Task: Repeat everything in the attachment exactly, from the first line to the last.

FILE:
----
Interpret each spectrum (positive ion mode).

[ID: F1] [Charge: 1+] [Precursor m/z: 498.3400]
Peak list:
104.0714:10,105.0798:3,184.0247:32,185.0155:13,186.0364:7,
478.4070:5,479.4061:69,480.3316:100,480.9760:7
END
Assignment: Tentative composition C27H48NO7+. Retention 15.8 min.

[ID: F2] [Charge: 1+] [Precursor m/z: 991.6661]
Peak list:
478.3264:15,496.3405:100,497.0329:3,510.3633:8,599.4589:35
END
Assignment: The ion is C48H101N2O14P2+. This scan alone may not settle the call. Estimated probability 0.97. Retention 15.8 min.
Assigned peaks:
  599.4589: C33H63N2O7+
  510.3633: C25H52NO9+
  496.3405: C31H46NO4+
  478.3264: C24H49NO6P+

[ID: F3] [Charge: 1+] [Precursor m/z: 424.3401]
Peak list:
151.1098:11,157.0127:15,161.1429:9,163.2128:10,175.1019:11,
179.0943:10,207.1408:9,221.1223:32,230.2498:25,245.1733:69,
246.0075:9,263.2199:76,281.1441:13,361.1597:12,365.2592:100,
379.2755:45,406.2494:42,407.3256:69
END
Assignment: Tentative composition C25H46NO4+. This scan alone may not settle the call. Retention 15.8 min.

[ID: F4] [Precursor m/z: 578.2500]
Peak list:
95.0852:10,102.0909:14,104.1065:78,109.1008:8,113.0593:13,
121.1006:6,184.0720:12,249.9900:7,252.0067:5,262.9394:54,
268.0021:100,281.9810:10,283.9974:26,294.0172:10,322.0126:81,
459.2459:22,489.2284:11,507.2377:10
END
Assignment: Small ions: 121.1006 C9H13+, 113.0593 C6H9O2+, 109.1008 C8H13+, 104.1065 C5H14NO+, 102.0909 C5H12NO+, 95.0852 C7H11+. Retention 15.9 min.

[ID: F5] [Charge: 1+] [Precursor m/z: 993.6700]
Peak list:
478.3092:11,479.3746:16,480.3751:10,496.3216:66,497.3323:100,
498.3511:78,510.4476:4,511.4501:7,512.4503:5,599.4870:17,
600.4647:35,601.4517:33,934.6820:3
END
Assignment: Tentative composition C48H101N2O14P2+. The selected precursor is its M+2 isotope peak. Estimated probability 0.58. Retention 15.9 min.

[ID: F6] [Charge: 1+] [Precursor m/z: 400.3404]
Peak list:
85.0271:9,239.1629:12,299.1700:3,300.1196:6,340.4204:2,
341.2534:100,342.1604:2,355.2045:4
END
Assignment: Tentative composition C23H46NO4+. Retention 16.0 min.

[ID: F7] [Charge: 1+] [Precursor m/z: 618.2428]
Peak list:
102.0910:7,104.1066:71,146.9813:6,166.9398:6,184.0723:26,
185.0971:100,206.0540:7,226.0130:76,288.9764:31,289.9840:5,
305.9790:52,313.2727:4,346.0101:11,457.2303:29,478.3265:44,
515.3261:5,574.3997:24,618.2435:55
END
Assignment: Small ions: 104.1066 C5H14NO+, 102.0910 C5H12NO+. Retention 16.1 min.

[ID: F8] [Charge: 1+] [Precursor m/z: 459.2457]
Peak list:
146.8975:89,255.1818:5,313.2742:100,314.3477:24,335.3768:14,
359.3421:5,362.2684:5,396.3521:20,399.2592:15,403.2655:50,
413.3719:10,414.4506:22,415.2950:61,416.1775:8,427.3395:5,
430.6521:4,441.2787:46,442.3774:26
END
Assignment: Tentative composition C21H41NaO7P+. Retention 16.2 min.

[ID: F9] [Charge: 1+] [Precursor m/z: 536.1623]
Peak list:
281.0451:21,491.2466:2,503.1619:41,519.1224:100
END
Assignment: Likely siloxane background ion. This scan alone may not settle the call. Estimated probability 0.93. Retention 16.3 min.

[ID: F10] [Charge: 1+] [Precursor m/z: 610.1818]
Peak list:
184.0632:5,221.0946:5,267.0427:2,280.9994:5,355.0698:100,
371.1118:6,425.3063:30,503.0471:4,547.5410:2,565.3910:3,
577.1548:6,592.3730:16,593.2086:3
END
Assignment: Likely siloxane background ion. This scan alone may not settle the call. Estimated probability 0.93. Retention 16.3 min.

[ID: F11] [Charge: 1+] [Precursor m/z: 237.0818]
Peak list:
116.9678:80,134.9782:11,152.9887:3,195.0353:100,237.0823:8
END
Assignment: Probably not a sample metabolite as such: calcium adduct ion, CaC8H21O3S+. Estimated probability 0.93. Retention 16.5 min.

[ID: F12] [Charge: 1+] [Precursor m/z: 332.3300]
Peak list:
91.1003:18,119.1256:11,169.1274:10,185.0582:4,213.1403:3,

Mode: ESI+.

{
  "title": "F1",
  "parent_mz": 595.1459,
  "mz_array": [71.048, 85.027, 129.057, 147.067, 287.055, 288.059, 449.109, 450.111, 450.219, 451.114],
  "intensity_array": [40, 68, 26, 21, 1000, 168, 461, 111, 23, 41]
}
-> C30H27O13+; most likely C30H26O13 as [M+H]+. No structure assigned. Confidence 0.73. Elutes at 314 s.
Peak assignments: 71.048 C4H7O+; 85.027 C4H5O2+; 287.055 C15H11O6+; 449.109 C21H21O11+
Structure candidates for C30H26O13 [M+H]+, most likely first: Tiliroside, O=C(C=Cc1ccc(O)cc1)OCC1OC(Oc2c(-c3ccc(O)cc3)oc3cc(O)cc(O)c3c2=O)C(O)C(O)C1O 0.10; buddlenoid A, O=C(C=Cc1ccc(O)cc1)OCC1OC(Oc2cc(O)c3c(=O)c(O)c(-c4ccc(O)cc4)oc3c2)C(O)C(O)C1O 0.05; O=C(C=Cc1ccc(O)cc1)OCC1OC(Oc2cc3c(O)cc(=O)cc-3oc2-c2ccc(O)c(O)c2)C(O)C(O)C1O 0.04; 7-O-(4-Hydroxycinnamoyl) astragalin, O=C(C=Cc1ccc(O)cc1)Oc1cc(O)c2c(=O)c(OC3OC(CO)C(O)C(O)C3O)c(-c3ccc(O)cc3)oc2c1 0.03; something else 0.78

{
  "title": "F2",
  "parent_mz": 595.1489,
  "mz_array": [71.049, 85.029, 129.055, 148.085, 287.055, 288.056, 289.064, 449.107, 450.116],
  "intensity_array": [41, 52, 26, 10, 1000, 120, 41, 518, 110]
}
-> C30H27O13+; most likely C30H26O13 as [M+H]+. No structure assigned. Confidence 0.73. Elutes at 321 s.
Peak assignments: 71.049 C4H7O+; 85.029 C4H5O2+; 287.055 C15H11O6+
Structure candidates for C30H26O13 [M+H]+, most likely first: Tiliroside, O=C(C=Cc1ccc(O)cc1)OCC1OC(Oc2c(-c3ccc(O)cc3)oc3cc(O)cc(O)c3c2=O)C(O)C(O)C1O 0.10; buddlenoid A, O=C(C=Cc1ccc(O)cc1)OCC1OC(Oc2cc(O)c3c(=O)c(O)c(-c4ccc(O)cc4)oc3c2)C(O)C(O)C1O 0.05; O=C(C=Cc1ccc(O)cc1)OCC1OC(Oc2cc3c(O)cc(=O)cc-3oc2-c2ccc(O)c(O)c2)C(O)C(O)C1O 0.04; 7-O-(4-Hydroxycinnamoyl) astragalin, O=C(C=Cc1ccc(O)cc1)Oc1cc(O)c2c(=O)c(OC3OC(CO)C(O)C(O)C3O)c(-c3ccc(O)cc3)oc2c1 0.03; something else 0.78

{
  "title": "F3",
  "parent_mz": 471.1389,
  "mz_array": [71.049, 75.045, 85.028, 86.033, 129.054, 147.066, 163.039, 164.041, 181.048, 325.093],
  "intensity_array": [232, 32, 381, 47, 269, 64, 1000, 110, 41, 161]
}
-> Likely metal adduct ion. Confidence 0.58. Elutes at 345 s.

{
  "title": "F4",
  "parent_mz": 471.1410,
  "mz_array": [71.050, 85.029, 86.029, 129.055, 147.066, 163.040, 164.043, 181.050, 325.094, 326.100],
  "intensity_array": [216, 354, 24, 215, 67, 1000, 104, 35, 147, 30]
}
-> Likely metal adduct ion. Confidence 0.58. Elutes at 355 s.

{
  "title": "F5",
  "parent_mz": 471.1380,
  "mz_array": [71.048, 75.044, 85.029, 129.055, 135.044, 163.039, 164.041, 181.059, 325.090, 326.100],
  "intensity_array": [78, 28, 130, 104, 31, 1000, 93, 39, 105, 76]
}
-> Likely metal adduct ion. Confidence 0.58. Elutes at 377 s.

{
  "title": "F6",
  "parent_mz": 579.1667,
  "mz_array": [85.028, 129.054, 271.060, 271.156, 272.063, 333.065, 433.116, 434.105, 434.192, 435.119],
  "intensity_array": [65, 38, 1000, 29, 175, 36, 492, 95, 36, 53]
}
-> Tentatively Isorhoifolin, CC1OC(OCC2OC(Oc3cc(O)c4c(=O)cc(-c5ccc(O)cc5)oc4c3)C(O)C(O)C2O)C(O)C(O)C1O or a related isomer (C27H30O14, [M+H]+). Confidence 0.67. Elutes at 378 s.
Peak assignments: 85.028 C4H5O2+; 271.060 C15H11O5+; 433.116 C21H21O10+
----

Interpret each spectrum (positive ion mode).

[ID: F1] [Charge: 1+] [Precursor m/z: 498.3400]
Peak list:
104.0714:10,105.0798:3,184.0247:32,185.0155:13,186.0364:7,
478.4070:5,479.4061:69,480.3316:100,480.9760:7
END
Assignment: Tentative composition C27H48NO7+. Retention 15.8 min.

[ID: F2] [Charge: 1+] [Precursor m/z: 991.6661]
Peak list:
478.3264:15,496.3405:100,497.0329:3,510.3633:8,599.4589:35
END
Assignment: The ion is C48H101N2O14P2+. This scan alone may not settle the call. Estimated probability 0.97. Retention 15.8 min.
Assigned peaks:
  599.4589: C33H63N2O7+
  510.3633: C25H52NO9+
  496.3405: C31H46NO4+
  478.3264: C24H49NO6P+

[ID: F3] [Charge: 1+] [Precursor m/z: 424.3401]
Peak list:
151.1098:11,157.0127:15,161.1429:9,163.2128:10,175.1019:11,
179.0943:10,207.1408:9,221.1223:32,230.2498:25,245.1733:69,
246.0075:9,263.2199:76,281.1441:13,361.1597:12,365.2592:100,
379.2755:45,406.2494:42,407.3256:69
END
Assignment: Tentative composition C25H46NO4+. This scan alone may not settle the call. Retention 15.8 min.

[ID: F4] [Precursor m/z: 578.2500]
Peak list:
95.0852:10,102.0909:14,104.1065:78,109.1008:8,113.0593:13,
121.1006:6,184.0720:12,249.9900:7,252.0067:5,262.9394:54,
268.0021:100,281.9810:10,283.9974:26,294.0172:10,322.0126:81,
459.2459:22,489.2284:11,507.2377:10
END
Assignment: Small ions: 121.1006 C9H13+, 113.0593 C6H9O2+, 109.1008 C8H13+, 104.1065 C5H14NO+, 102.0909 C5H12NO+, 95.0852 C7H11+. Retention 15.9 min.

[ID: F5] [Charge: 1+] [Precursor m/z: 993.6700]
Peak list:
478.3092:11,479.3746:16,480.3751:10,496.3216:66,497.3323:100,
498.3511:78,510.4476:4,511.4501:7,512.4503:5,599.4870:17,
600.4647:35,601.4517:33,934.6820:3
END
Assignment: Tentative composition C48H101N2O14P2+. The selected precursor is its M+2 isotope peak. Estimated probability 0.58. Retention 15.9 min.

[ID: F6] [Charge: 1+] [Precursor m/z: 400.3404]
Peak list:
85.0271:9,239.1629:12,299.1700:3,300.1196:6,340.4204:2,
341.2534:100,342.1604:2,355.2045:4
END
Assignment: Tentative composition C23H46NO4+. Retention 16.0 min.

[ID: F7] [Charge: 1+] [Precursor m/z: 618.2428]
Peak list:
102.0910:7,104.1066:71,146.9813:6,166.9398:6,184.0723:26,
185.0971:100,206.0540:7,226.0130:76,288.9764:31,289.9840:5,
305.9790:52,313.2727:4,346.0101:11,457.2303:29,478.3265:44,
515.3261:5,574.3997:24,618.2435:55
END
Assignment: Small ions: 104.1066 C5H14NO+, 102.0910 C5H12NO+. Retention 16.1 min.

[ID: F8] [Charge: 1+] [Precursor m/z: 459.2457]
Peak list:
146.8975:89,255.1818:5,313.2742:100,314.3477:24,335.3768:14,
359.3421:5,362.2684:5,396.3521:20,399.2592:15,403.2655:50,
413.3719:10,414.4506:22,415.2950:61,416.1775:8,427.3395:5,
430.6521:4,441.2787:46,442.3774:26
END
Assignment: Tentative composition C21H41NaO7P+. Retention 16.2 min.

[ID: F9] [Charge: 1+] [Precursor m/z: 536.1623]
Peak list:
281.0451:21,491.2466:2,503.1619:41,519.1224:100
END
Assignment: Likely siloxane background ion. This scan alone may not settle the call. Estimated probability 0.93. Retention 16.3 min.

[ID: F10] [Charge: 1+] [Precursor m/z: 610.1818]
Peak list:
184.0632:5,221.0946:5,267.0427:2,280.9994:5,355.0698:100,
371.1118:6,425.3063:30,503.0471:4,547.5410:2,565.3910:3,
577.1548:6,592.3730:16,593.2086:3
END
Assignment: Likely siloxane background ion. This scan alone may not settle the call. Estimated probability 0.93. Retention 16.3 min.

[ID: F11] [Charge: 1+] [Precursor m/z: 237.0818]
Peak list:
116.9678:80,134.9782:11,152.9887:3,195.0353:100,237.0823:8
END
Assignment: Probably not a sample metabolite as such: calcium adduct ion, CaC8H21O3S+. Estimated probability 0.93. Retention 16.5 min.

[ID: F12] [Charge: 1+] [Precursor m/z: 332.3300]
Peak list:
91.1003:18,119.1256:11,169.1274:10,185.0582:4,213.1403:3,

Mode: ESI+.

{
  "title": "F1",
  "parent_mz": 595.1459,
  "mz_array": [71.048, 85.027, 129.057, 147.067, 287.055, 288.059, 449.109, 450.111, 450.219, 451.114],
  "intensity_array": [40, 68, 26, 21, 1000, 168, 461, 111, 23, 41]
}
-> C30H27O13+; most likely C30H26O13 as [M+H]+. No structure assigned. Confidence 0.73. Elutes at 314 s.
Peak assignments: 71.048 C4H7O+; 85.027 C4H5O2+; 287.055 C15H11O6+; 449.109 C21H21O11+
Structure candidates for C30H26O13 [M+H]+, most likely first: Tiliroside, O=C(C=Cc1ccc(O)cc1)OCC1OC(Oc2c(-c3ccc(O)cc3)oc3cc(O)cc(O)c3c2=O)C(O)C(O)C1O 0.10; buddlenoid A, O=C(C=Cc1ccc(O)cc1)OCC1OC(Oc2cc(O)c3c(=O)c(O)c(-c4ccc(O)cc4)oc3c2)C(O)C(O)C1O 0.05; O=C(C=Cc1ccc(O)cc1)OCC1OC(Oc2cc3c(O)cc(=O)cc-3oc2-c2ccc(O)c(O)c2)C(O)C(O)C1O 0.04; 7-O-(4-Hydroxycinnamoyl) astragalin, O=C(C=Cc1ccc(O)cc1)Oc1cc(O)c2c(=O)c(OC3OC(CO)C(O)C(O)C3O)c(-c3ccc(O)cc3)oc2c1 0.03; something else 0.78

{
  "title": "F2",
  "parent_mz": 595.1489,
  "mz_array": [71.049, 85.029, 129.055, 148.085, 287.055, 288.056, 289.064, 449.107, 450.116],
  "intensity_array": [41, 52, 26, 10, 1000, 120, 41, 518, 110]
}
-> C30H27O13+; most likely C30H26O13 as [M+H]+. No structure assigned. Confidence 0.73. Elutes at 321 s.
Peak assignments: 71.049 C4H7O+; 85.029 C4H5O2+; 287.055 C15H11O6+
Structure candidates for C30H26O13 [M+H]+, most likely first: Tiliroside, O=C(C=Cc1ccc(O)cc1)OCC1OC(Oc2c(-c3ccc(O)cc3)oc3cc(O)cc(O)c3c2=O)C(O)C(O)C1O 0.10; buddlenoid A, O=C(C=Cc1ccc(O)cc1)OCC1OC(Oc2cc(O)c3c(=O)c(O)c(-c4ccc(O)cc4)oc3c2)C(O)C(O)C1O 0.05; O=C(C=Cc1ccc(O)cc1)OCC1OC(Oc2cc3c(O)cc(=O)cc-3oc2-c2ccc(O)c(O)c2)C(O)C(O)C1O 0.04; 7-O-(4-Hydroxycinnamoyl) astragalin, O=C(C=Cc1ccc(O)cc1)Oc1cc(O)c2c(=O)c(OC3OC(CO)C(O)C(O)C3O)c(-c3ccc(O)cc3)oc2c1 0.03; something else 0.78

{
  "title": "F3",
  "parent_mz": 471.1389,
  "mz_array": [71.049, 75.045, 85.028, 86.033, 129.054, 147.066, 163.039, 164.041, 181.048, 325.093],
  "intensity_array": [232, 32, 381, 47, 269, 64, 1000, 110, 41, 161]
}
-> Likely metal adduct ion. Confidence 0.58. Elutes at 345 s.

{
  "title": "F4",
  "parent_mz": 471.1410,
  "mz_array": [71.050, 85.029, 86.029, 129.055, 147.066, 163.040, 164.043, 181.050, 325.094, 326.100],
  "intensity_array": [216, 354, 24, 215, 67, 1000, 104, 35, 147, 30]
}
-> Likely metal adduct ion. Confidence 0.58. Elutes at 355 s.

{
  "title": "F5",
  "parent_mz": 471.1380,
  "mz_array": [71.048, 75.044, 85.029, 129.055, 135.044, 163.039, 164.041, 181.059, 325.090, 326.100],
  "intensity_array": [78, 28, 130, 104, 31, 1000, 93, 39, 105, 76]
}
-> Likely metal adduct ion. Confidence 0.58. Elutes at 377 s.

{
  "title": "F6",
  "parent_mz": 579.1667,
  "mz_array": [85.028, 129.054, 271.060, 271.156, 272.063, 333.065, 433.116, 434.105, 434.192, 435.119],
  "intensity_array": [65, 38, 1000, 29, 175, 36, 492, 95, 36, 53]
}
-> Tentatively Isorhoifolin, CC1OC(OCC2OC(Oc3cc(O)c4c(=O)cc(-c5ccc(O)cc5)oc4c3)C(O)C(O)C2O)C(O)C(O)C1O or a related isomer (C27H30O14, [M+H]+). Confidence 0.67. Elutes at 378 s.
Peak assignments: 85.028 C4H5O2+; 271.060 C15H11O5+; 433.116 C21H21O10+